Ventilator-induced dynamic hemodynamic parameters such as stroke volume variation (SVV) and pulse pressure variation (PPV) have been shown to predict fluid responsiveness in contrast to static hemodynamic parameters such as central venous pressure (CVP). We hypothesized that the ventilator-induced central venous pressure variation (CVPV) could predict fluid responsiveness.Methods:
Twenty-two elective cardiac surgery patients were studied post-operatively on the intensive care unit during mechanical ventilation with tidal volumes of 6–8 ml/kg without spontaneous breathing efforts or cardiac arrhythmia. Before and after administration of 500mL hydroxyethyl starch, SVV and PPV were measured using pulse contour analysis by modified Modelflow®, while CVP was obtained from a central venous catheter positioned in the superior vena cava. CVPV was calculated as 100 × (CVPmax−CVPmin)/[(CVPmax + CVPmin)/2].Results:
Nineteen patients (86%) were fluid responders defined as an increase in cardiac output of ≥ 15% after fluid administration. CVPV decreased upon fluid loading in responders, but not in non-responders. Baseline CVP values showed no correlation with a change in cardiac output in contrast to baseline SVV (r = 0.60, P = 0.003), PPV (r = 0.58, P = 0.005), and CVPV (r = 0.63, P = 0.002). Baseline values of SVV > 9% and PPV > 8% could predict fluid responsiveness with a sensitivity of 89% and 95%, respectively, both with a specificity of 100%. Baseline CVPV could identify all fluid responders and non-responders correctly at a cut-off value of 12%. There was no difference between the area under the receiver operating characteristic curves of SVV, PPV, and CVPV.Conclusion:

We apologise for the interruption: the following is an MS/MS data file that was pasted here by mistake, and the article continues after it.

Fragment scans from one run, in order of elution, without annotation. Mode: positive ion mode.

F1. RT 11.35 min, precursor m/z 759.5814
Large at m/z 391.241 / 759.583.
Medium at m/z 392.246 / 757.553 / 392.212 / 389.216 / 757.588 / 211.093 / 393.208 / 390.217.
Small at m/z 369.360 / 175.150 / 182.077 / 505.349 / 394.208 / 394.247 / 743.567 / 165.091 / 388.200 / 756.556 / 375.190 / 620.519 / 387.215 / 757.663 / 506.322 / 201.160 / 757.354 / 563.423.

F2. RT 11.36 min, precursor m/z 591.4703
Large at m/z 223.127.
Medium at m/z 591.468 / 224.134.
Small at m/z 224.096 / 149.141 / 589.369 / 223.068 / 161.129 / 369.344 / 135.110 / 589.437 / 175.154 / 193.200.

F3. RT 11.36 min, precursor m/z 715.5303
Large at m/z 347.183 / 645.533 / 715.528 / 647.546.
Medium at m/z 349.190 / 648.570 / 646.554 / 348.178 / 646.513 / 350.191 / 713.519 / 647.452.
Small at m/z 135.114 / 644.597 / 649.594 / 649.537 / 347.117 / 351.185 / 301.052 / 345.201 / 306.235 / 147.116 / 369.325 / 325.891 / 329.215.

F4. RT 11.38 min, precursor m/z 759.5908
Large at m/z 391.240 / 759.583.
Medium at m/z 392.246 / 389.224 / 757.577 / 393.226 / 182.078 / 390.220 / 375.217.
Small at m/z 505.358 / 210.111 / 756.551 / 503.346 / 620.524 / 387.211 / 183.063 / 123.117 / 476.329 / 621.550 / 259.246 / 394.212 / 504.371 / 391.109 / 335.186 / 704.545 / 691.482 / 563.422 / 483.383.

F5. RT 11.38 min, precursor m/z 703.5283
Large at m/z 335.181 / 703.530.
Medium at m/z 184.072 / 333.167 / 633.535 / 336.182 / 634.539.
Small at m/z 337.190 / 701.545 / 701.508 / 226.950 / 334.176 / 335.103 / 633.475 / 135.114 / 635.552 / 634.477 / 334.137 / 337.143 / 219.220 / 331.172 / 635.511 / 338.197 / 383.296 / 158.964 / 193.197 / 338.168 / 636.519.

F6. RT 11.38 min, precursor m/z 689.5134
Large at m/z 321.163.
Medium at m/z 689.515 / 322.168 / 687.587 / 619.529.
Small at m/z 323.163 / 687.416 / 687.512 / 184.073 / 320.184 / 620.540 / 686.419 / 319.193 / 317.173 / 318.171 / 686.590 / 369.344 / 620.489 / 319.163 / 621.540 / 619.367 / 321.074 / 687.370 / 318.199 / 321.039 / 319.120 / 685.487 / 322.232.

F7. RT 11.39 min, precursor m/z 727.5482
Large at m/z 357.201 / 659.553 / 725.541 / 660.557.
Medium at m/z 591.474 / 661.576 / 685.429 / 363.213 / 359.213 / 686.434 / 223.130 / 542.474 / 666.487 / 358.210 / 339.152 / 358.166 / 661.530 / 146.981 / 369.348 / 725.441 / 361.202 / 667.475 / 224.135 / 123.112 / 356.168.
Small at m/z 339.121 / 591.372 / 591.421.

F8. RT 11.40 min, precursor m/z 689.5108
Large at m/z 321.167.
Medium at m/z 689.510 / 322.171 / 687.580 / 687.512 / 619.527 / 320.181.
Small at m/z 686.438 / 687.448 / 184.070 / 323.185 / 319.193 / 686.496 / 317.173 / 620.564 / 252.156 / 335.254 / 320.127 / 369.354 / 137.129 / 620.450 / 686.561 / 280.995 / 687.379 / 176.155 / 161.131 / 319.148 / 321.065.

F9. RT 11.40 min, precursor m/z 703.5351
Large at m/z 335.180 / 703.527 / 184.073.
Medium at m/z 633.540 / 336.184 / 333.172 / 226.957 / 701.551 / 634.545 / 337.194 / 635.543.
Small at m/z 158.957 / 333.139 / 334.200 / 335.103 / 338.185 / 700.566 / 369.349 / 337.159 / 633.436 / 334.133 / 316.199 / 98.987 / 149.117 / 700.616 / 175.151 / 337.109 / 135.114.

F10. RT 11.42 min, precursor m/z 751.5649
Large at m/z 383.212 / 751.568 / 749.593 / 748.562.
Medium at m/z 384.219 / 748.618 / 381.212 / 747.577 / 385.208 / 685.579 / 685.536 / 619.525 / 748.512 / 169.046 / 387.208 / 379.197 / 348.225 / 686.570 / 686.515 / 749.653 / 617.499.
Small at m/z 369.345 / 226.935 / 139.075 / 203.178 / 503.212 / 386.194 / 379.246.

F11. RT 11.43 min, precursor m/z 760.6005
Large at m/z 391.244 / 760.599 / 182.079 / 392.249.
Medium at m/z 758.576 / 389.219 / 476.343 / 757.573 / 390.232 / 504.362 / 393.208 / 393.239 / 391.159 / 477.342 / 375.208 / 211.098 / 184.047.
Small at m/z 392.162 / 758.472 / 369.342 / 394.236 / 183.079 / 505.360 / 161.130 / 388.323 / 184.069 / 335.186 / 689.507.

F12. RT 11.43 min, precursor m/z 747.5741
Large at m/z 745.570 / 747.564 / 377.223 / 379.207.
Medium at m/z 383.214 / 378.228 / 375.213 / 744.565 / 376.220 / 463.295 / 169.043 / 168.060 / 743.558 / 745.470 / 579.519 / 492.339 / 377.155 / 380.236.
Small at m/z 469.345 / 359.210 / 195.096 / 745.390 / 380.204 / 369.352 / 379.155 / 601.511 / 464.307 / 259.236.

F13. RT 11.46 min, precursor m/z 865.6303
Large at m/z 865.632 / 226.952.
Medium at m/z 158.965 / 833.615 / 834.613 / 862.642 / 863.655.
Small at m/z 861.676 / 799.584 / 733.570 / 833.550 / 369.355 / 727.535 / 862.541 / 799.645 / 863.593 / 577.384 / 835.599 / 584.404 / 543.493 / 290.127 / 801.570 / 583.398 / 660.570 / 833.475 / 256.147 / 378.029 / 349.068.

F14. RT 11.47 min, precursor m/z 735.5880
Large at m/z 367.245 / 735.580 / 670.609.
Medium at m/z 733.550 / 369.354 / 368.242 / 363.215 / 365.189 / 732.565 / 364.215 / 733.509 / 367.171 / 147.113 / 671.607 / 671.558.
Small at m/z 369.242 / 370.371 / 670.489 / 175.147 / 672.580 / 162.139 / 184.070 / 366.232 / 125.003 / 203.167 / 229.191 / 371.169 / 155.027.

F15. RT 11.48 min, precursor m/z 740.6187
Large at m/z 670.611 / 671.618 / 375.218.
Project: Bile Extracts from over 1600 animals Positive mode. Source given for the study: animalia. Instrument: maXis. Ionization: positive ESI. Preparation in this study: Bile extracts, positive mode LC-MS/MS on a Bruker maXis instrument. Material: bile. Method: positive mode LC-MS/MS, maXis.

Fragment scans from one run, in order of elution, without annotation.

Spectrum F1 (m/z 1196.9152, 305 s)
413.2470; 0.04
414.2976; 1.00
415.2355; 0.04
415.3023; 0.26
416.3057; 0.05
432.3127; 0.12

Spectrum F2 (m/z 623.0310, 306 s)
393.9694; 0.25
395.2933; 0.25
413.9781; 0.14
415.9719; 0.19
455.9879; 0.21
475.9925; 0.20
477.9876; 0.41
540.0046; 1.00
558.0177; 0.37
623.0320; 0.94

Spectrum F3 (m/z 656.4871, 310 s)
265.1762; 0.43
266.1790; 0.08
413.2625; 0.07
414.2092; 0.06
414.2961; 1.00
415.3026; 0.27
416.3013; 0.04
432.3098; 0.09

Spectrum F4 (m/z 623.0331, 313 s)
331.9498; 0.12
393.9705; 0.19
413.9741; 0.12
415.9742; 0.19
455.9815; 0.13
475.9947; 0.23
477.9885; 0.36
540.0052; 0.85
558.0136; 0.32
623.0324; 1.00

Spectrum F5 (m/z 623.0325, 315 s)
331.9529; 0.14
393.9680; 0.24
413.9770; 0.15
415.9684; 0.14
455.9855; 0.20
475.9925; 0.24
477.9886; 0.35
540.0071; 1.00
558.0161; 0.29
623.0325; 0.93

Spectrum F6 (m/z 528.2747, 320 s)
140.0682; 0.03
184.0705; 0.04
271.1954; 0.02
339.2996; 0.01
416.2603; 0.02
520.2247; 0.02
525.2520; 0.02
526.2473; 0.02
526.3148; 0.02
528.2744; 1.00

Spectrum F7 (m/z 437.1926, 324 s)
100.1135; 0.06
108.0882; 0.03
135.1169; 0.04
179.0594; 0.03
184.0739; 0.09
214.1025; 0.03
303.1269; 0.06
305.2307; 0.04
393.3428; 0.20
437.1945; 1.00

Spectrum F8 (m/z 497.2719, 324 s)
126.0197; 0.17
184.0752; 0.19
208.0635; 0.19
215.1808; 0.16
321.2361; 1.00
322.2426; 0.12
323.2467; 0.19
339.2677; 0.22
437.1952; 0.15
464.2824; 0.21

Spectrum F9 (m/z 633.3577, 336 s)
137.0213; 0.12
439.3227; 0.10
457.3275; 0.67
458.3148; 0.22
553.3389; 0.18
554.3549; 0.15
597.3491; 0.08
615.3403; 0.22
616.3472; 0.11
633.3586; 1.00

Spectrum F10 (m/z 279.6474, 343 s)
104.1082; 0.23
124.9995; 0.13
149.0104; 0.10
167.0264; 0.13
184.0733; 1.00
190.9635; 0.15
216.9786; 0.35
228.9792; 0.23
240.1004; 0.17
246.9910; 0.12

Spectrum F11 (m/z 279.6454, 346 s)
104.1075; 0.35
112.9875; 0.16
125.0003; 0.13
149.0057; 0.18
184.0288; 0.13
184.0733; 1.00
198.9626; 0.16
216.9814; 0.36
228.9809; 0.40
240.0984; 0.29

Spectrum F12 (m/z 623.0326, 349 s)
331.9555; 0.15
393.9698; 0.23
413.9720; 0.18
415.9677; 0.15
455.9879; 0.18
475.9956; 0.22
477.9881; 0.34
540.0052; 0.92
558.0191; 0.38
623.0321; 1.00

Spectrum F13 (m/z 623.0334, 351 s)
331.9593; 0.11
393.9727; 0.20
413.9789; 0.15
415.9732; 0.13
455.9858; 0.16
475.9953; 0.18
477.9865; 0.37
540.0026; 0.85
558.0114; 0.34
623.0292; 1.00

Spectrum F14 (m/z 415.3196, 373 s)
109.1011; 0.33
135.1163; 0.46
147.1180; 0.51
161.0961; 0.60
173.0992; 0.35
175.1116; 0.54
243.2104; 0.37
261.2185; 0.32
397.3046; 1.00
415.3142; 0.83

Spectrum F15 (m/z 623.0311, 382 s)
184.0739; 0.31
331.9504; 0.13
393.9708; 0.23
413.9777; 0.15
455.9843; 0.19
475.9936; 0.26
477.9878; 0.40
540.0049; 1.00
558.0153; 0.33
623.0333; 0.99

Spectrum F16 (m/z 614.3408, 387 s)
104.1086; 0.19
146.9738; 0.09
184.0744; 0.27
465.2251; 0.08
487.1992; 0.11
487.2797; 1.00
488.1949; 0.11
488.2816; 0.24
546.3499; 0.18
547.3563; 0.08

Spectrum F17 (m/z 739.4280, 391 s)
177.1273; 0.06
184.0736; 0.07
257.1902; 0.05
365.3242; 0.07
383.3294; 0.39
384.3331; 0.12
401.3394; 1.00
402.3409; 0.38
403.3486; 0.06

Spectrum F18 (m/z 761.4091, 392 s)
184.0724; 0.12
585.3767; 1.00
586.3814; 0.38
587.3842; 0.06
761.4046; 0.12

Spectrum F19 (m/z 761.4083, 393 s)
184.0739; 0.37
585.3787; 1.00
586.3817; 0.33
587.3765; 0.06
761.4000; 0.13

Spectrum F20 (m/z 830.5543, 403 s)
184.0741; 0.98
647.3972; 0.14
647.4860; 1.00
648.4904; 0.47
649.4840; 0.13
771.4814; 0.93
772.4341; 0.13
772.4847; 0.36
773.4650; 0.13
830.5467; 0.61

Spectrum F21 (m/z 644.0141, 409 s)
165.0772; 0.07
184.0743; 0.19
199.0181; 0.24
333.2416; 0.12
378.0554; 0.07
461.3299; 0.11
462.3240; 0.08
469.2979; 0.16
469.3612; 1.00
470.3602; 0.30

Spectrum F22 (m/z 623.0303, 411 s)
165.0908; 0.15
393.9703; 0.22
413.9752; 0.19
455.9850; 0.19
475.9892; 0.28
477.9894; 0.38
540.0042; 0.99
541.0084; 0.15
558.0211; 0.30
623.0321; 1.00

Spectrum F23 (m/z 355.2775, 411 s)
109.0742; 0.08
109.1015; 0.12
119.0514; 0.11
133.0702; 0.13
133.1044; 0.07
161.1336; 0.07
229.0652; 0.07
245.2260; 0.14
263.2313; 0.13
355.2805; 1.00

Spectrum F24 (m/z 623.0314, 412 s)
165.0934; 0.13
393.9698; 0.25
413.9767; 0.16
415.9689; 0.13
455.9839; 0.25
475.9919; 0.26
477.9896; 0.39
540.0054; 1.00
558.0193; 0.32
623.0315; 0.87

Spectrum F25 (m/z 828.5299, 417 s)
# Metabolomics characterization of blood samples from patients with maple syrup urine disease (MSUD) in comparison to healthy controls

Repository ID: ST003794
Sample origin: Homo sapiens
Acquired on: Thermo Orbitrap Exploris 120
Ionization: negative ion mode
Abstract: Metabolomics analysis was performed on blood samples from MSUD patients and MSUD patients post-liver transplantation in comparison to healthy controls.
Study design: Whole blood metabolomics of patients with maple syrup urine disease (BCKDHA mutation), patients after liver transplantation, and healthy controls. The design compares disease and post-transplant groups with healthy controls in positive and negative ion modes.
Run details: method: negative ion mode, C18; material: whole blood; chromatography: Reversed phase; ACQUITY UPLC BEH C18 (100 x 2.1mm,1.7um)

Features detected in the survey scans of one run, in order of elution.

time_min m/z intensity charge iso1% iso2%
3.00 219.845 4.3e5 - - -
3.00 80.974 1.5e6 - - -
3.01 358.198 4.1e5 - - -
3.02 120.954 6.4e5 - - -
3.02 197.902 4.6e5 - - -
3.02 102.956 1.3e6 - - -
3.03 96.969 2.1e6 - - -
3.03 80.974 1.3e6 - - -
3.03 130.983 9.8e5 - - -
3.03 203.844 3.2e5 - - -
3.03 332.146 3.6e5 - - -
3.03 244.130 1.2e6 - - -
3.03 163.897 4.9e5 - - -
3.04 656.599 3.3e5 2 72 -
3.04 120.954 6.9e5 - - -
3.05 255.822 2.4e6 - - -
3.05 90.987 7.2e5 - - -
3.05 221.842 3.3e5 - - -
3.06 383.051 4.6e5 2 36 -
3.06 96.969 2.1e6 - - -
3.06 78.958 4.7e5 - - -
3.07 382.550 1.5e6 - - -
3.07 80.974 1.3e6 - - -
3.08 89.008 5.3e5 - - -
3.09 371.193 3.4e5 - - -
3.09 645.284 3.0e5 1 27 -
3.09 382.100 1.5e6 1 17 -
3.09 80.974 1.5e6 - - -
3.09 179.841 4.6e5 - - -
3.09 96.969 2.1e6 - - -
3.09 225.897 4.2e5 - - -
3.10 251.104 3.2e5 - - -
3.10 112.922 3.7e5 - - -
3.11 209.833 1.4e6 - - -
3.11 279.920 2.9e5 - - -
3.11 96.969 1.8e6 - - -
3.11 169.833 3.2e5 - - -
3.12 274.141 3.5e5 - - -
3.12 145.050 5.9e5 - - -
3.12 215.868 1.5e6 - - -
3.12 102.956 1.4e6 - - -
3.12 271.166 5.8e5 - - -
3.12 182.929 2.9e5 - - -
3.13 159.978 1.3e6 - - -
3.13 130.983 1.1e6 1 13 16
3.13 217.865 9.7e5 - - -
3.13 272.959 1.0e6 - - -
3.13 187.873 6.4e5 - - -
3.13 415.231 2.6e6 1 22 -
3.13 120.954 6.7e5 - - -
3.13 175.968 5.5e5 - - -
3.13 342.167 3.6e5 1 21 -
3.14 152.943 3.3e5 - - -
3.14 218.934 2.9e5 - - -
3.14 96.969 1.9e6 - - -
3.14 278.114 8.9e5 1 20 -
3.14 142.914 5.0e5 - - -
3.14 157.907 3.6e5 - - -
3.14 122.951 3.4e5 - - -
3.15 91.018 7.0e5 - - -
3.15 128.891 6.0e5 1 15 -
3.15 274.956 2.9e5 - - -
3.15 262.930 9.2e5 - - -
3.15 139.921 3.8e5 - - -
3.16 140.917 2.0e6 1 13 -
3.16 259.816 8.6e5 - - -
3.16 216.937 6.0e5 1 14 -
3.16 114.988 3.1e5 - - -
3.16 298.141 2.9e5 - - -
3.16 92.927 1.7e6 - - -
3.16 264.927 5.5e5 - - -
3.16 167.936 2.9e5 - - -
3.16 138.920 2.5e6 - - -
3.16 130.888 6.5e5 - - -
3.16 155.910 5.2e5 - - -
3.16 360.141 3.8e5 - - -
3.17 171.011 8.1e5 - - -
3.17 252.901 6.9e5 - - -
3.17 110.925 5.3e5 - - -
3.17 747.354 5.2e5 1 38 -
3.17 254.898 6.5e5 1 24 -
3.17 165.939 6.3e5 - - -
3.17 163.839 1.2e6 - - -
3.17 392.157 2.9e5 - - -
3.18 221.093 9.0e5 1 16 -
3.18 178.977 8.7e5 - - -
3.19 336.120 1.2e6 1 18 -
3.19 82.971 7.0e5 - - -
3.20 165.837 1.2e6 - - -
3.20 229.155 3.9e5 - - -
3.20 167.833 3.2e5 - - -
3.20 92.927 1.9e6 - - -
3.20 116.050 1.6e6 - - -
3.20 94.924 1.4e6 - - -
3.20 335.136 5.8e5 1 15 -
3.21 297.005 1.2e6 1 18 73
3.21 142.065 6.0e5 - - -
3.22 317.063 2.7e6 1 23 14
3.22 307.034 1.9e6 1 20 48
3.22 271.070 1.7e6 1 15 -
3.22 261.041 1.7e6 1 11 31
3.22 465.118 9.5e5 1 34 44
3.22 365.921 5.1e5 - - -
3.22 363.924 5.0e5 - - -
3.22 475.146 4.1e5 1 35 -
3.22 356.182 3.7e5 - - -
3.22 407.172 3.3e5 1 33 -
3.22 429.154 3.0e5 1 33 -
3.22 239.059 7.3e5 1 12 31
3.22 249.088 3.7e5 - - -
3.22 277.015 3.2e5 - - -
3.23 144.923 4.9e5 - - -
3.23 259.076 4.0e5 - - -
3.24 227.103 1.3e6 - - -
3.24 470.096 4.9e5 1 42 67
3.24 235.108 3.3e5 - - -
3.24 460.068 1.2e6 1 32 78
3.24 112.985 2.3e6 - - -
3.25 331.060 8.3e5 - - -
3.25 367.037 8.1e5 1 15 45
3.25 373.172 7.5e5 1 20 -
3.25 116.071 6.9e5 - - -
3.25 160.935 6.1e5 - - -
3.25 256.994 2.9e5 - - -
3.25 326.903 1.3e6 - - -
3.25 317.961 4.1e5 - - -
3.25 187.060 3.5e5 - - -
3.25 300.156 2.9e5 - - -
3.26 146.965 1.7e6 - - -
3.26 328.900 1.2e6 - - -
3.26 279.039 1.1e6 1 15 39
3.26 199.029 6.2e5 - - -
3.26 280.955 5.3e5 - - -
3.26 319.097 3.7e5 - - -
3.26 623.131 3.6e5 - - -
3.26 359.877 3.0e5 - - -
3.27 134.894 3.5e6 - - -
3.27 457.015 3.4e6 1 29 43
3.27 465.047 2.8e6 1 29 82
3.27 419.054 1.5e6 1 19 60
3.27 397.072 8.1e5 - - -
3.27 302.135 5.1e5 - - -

The use of ventilator-induced CVPV could predict fluid responsiveness similar to SVV and PPV in post-operative cardiac surgery patients.